• The creation of a carbon market that allows companies to buy and sell i.e. trade the “right to pollute” from each other.
  • Carbon trading within the carbon market is the most popular method used by the countries to reduce their greenhouse gas emission.
  • It is an approach wherein each country has a cap on the amount of carbon they are allowed to release.
  • Carbon emissions trading then allows countries that have higher carbon emissions to purchase the right to release more carbon dioxide into the atmosphere from countries that have lower carbon emissions.
  • The carbon trade also refers to the ability of individual companies to trade polluting rights through a regulatory system known as cap and trade.
  • Cap and trade is a government’s regulatory program that aims to limit or cap the total level of emissions of certain chemicals, especially carbon dioxide, due to industrial activities. Through this program, companies that pollute less can sell their unused pollution rights to companies that pollute more. This approach provides financial incentives for the government to pollute less.
  • In the initial trading phase of the cap and trade program, the emission permits are either allocated for businesses for free or auctioned.
  • The number of available permits decreases over time, putting pressure on the participating companies to invest in cleaner production options and reduce their CO2 In the long-run, there will be an increasing demand for clean technologies, making them cheaper and more profitable.

What are the advantages of carbon trading?

The combination of all the above-mentioned measures across different jurisdictions and types of greenhouse gases leads to a reduction of emissions. The advantages include:

  • It has the potential to achieve the main objective of reducing emissions and thereby mitigating climate change.
  • It provides incentives that reduce the cost of cleantech options. These include tax breaks, cutting tariff for green products or renewable energy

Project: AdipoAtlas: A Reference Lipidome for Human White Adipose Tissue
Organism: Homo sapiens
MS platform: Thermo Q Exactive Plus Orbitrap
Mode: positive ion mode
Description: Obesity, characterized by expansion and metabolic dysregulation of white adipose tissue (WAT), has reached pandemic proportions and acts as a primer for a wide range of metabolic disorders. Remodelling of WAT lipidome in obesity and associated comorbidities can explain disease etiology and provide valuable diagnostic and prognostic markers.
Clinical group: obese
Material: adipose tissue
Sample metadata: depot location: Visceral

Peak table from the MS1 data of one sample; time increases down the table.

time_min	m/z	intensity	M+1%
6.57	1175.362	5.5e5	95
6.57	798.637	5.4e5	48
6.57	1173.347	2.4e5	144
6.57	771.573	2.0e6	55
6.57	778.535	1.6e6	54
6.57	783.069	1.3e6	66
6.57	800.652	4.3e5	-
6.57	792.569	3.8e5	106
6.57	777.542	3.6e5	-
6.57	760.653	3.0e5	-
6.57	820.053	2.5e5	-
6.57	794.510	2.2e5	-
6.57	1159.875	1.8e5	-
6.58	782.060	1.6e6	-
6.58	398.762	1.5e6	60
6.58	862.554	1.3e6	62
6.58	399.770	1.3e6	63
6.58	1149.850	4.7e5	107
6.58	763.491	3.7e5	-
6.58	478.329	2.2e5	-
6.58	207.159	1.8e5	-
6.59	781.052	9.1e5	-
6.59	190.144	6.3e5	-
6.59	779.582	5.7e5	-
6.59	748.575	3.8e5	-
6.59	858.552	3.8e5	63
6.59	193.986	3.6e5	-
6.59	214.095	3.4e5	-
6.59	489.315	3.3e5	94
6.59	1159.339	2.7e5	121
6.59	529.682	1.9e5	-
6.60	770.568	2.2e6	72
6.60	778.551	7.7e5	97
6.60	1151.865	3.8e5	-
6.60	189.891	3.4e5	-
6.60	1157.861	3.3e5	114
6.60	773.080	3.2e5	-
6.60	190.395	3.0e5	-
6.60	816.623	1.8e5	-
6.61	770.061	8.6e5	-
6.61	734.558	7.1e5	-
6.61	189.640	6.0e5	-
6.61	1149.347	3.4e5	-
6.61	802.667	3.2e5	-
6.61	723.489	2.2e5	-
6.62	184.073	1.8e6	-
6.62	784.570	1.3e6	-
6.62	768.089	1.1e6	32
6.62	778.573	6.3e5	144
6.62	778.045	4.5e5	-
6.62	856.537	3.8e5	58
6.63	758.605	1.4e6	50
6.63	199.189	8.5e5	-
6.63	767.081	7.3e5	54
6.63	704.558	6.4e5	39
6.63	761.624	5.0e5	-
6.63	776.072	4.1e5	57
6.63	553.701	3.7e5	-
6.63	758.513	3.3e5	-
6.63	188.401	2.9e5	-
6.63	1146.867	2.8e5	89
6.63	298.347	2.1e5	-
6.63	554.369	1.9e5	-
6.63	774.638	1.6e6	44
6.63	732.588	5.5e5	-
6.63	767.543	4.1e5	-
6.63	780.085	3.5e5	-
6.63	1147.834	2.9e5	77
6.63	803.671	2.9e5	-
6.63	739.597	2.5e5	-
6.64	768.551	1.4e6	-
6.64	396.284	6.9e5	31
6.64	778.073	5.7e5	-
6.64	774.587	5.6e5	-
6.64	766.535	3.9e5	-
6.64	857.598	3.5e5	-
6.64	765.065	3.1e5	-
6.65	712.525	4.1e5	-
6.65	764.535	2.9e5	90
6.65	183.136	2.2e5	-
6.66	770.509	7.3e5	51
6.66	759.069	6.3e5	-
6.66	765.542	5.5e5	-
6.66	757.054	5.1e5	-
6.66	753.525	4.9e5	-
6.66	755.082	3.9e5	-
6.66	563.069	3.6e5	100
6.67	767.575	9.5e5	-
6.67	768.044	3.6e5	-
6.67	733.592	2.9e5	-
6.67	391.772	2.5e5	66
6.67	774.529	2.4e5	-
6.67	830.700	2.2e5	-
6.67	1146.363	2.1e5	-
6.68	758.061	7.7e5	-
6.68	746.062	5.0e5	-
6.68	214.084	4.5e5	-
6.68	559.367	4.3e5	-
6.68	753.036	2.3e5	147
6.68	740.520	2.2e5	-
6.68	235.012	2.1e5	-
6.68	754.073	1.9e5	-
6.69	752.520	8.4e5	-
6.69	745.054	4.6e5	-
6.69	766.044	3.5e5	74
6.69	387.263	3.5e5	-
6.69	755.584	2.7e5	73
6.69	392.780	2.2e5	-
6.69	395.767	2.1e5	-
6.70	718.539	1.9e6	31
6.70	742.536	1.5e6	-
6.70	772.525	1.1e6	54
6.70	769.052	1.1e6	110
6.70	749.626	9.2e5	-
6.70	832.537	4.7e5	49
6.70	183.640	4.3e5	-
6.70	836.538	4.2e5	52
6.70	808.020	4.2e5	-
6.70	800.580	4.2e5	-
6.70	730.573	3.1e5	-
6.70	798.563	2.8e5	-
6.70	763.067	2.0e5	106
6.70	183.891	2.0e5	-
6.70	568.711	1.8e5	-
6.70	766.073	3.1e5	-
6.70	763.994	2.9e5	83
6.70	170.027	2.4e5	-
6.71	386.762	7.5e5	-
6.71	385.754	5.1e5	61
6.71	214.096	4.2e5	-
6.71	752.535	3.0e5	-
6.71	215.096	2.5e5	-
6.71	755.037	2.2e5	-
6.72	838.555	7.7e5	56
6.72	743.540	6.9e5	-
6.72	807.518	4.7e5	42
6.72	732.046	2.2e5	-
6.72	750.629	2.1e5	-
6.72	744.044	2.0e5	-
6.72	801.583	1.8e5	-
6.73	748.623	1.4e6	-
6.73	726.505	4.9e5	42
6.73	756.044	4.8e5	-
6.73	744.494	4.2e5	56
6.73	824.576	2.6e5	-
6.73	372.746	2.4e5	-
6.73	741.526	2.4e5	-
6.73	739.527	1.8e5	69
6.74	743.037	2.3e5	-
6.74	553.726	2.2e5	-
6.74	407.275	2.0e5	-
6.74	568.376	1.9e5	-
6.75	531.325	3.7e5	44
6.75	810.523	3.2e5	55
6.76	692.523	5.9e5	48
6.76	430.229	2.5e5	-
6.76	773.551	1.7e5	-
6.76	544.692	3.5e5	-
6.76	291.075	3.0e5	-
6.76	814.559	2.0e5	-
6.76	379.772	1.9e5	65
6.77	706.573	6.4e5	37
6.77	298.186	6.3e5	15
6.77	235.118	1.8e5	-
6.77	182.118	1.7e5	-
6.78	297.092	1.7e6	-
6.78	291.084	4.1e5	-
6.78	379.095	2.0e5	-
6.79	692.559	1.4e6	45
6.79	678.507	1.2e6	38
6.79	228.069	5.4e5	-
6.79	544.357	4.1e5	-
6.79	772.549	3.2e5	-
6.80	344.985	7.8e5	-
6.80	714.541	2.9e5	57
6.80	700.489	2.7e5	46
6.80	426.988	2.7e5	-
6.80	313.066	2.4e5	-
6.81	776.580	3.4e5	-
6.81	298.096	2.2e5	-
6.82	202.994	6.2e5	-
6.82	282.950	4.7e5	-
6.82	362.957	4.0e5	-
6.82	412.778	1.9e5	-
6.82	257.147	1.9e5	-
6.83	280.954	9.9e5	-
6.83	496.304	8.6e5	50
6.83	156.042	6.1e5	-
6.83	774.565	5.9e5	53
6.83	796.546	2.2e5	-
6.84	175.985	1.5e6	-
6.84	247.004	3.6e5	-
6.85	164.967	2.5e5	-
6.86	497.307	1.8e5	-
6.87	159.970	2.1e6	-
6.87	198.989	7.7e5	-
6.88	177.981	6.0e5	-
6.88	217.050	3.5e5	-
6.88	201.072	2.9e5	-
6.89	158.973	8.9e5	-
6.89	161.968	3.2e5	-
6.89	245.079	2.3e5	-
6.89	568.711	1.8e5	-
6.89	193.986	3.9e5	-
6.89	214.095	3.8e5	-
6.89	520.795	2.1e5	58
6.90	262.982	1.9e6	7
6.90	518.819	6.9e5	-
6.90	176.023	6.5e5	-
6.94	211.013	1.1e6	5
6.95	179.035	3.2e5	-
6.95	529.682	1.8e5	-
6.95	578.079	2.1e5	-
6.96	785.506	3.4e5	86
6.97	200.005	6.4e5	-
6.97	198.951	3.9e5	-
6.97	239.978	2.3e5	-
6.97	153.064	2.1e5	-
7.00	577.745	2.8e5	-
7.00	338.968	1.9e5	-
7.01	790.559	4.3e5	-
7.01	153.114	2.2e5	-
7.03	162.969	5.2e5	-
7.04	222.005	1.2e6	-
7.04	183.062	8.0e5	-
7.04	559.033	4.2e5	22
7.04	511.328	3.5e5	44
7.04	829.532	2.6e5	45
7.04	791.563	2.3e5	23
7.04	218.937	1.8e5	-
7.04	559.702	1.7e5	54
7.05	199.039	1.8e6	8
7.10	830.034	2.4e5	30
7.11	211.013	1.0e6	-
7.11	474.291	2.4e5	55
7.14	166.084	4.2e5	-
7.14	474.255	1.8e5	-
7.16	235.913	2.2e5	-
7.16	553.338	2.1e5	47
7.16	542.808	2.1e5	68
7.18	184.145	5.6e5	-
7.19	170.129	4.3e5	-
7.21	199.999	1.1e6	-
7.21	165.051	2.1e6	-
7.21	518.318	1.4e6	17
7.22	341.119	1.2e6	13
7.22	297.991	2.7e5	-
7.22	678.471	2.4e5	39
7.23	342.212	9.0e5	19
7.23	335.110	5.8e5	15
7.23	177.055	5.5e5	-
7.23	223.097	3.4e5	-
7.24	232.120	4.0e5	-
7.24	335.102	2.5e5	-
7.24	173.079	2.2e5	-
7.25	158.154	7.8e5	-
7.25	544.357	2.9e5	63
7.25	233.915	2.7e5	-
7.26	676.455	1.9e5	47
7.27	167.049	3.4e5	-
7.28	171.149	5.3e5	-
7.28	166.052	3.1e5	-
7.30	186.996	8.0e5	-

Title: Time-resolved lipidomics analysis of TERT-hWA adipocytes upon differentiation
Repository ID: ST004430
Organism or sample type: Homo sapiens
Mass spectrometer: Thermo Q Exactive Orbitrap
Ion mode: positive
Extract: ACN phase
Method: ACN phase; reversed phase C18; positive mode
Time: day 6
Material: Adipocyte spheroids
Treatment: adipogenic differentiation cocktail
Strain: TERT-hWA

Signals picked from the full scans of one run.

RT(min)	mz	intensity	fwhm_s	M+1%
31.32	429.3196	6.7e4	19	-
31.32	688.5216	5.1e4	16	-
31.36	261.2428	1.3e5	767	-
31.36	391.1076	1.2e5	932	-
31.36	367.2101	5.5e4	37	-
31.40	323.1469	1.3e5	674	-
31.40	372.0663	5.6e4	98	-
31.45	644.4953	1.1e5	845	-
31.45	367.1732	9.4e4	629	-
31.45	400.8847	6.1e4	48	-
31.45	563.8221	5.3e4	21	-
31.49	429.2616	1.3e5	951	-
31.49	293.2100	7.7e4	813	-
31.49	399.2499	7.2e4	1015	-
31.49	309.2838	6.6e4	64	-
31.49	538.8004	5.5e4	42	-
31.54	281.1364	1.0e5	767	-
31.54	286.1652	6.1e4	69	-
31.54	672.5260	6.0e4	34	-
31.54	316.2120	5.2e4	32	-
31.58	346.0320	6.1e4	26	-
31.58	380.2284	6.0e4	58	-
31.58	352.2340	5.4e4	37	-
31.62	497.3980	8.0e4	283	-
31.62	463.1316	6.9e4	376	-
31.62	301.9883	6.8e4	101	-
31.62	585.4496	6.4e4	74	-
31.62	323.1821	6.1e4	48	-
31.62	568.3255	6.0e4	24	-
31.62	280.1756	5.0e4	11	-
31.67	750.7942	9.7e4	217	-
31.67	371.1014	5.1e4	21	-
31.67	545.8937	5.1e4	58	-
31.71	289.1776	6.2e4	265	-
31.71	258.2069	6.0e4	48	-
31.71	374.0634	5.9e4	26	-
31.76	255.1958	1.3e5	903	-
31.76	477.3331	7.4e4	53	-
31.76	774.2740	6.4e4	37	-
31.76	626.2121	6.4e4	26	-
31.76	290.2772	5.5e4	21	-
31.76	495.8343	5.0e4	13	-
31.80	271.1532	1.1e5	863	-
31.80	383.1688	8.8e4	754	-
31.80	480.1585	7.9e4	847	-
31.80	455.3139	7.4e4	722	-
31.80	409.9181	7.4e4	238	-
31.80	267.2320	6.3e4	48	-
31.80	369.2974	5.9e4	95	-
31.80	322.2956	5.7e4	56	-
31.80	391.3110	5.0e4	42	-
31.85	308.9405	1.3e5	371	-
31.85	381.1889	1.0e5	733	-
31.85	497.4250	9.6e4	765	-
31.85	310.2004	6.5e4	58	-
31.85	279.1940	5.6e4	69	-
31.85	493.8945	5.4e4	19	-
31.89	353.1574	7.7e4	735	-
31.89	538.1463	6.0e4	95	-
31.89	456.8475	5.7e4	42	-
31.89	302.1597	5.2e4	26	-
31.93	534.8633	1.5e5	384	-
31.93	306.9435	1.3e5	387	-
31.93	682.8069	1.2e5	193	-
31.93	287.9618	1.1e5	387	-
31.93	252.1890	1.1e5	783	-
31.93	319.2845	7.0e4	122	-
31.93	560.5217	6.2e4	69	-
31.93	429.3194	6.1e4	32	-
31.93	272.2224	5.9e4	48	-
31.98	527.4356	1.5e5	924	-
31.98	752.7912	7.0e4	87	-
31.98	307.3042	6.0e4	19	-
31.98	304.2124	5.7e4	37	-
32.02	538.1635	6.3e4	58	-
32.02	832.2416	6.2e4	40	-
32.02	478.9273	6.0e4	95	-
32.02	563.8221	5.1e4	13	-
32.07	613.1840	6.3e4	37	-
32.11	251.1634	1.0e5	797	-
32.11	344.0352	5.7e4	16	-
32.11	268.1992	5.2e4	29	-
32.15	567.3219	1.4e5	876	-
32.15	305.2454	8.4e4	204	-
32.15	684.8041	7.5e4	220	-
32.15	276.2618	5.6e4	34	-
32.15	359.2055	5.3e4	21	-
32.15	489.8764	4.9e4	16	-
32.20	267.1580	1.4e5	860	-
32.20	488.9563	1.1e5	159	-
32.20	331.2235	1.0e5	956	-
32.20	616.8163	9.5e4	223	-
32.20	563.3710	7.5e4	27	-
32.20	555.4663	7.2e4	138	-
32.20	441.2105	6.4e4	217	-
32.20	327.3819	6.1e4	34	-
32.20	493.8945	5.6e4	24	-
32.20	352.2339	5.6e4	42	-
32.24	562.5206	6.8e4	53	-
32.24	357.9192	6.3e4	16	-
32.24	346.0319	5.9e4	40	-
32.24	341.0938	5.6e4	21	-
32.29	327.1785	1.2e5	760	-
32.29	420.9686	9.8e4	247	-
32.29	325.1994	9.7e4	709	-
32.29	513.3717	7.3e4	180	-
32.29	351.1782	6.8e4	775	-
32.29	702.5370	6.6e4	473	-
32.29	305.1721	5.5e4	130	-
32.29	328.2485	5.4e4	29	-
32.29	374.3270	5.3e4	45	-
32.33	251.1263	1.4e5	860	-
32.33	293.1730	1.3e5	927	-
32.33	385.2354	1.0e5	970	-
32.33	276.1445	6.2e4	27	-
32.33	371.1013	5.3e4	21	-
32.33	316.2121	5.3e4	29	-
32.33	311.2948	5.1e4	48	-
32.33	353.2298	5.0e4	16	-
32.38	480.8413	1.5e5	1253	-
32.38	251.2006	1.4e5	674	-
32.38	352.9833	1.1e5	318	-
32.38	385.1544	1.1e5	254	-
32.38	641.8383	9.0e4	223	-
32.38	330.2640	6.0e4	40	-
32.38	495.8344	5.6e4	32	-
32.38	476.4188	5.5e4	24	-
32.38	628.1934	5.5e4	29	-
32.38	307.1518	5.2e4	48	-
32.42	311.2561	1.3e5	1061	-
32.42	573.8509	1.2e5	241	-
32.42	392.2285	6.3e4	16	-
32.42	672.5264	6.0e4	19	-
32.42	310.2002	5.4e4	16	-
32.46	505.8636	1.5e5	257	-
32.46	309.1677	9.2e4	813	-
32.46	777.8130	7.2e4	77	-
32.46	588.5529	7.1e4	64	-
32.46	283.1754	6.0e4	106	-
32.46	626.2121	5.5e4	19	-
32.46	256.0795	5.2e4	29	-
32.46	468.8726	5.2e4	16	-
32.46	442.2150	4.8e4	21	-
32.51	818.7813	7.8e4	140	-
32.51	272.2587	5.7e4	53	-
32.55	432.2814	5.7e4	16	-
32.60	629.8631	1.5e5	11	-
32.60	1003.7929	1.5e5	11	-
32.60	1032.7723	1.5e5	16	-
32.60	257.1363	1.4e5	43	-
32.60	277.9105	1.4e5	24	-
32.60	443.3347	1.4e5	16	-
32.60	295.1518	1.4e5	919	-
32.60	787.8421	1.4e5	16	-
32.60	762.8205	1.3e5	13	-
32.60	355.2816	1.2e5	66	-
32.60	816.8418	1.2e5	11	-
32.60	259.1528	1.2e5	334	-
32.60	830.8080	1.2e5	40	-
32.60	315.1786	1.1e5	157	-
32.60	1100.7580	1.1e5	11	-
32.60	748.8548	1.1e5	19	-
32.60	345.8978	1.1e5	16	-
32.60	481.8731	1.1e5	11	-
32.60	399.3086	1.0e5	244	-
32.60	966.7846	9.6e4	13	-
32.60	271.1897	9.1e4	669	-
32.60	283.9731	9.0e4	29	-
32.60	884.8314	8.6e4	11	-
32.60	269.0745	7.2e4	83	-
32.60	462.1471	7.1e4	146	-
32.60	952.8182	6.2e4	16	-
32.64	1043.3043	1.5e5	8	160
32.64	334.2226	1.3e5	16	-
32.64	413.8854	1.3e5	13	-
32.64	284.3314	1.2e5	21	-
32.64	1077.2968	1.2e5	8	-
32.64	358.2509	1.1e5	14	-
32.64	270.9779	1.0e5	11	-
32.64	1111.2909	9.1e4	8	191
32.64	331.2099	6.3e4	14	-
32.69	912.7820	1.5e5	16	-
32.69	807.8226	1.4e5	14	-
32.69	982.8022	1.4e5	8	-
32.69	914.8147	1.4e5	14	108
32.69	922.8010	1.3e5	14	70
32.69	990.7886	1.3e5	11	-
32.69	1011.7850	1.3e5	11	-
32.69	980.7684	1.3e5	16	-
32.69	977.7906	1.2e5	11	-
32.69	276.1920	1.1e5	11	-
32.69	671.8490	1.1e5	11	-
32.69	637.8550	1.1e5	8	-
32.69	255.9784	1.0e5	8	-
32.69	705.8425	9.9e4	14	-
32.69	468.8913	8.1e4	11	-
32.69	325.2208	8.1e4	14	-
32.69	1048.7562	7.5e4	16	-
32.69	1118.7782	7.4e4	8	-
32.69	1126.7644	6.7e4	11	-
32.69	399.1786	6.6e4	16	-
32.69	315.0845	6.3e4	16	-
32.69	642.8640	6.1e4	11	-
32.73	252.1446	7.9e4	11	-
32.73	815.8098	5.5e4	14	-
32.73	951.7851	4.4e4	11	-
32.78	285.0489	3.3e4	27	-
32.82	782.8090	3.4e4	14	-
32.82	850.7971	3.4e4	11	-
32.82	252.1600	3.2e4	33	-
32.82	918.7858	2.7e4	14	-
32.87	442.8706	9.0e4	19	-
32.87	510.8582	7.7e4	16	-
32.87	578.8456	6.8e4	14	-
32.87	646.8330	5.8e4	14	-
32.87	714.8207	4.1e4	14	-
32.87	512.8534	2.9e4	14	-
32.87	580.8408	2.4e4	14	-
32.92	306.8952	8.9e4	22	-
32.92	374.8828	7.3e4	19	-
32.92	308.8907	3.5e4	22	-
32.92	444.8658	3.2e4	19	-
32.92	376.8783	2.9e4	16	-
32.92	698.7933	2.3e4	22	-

• It provides private players with incentives to promote innovation and low-cost and sustainable business solutions.
  • Emission trading generates revenues for government – about $22 billion in 2016 – which can be used to reinvest in green development projects or to decrease the overall tax burden.
  • Environmental solutions: Cap and trade schemes have been very efficient in addressing environmental problems in the past, with trading in sulphur dioxide permits aiding to limit acid rain in the United States.
  • Carbon trading is much easier to implement than the expensive direct regulation and the unpopular carbon tax.
  • Emission trading is found to be more efficient in responding to economic fluctuations than other policy measures.
  • Cap and trade approach make sure that the aim is achieved stringently and flexibly. That is, the ‘cap’ ensures that there is a limitation in carbon emissions through fines and the emission trading within the cap ensures minimisation of the cost of staying within the limit.
  • The cap and trade initiative allowed the open market to fix the price of the carbon. This ensures flexibility and avoids price shocks or unwarranted burdens that can be seen in carbon tax.
  • This approach helps firms identify low-cost methods for reducing carbon emission on-site like investing energy efficiency, leading to a further reduction in expenses.
  • Emission trading allows for a global response to climate change. This method ensures efficient emission monitoring, reporting and verification, which are vital for climate policy to preserve reliability.

Why is the carbon trading approach a failure?

There are systemic failures with the carbon trading approach. They are as follows:

Failure to make projects greener:

  • It was noted that none of the Clean Development Mechanism (CDM) projects in India (Second biggest host of CDM projects after China) could be considered greener than what would have taken place otherwise.
  • For instance, the GFL gas project in Gujarat has been one of the biggest producers of CDM carbon offset credits in the world, selling them to many big polluters in the EU. GFL has profited immensely from CDM and Europe’s polluters have had a cheap way to offset their climate responsibilities without reducing their emissions.

Corruption:

  • It was found that carbon markets are filled with illegal activities by consultants, carbon brokers, project developers, validators, policymakers, NGO professionals and academics.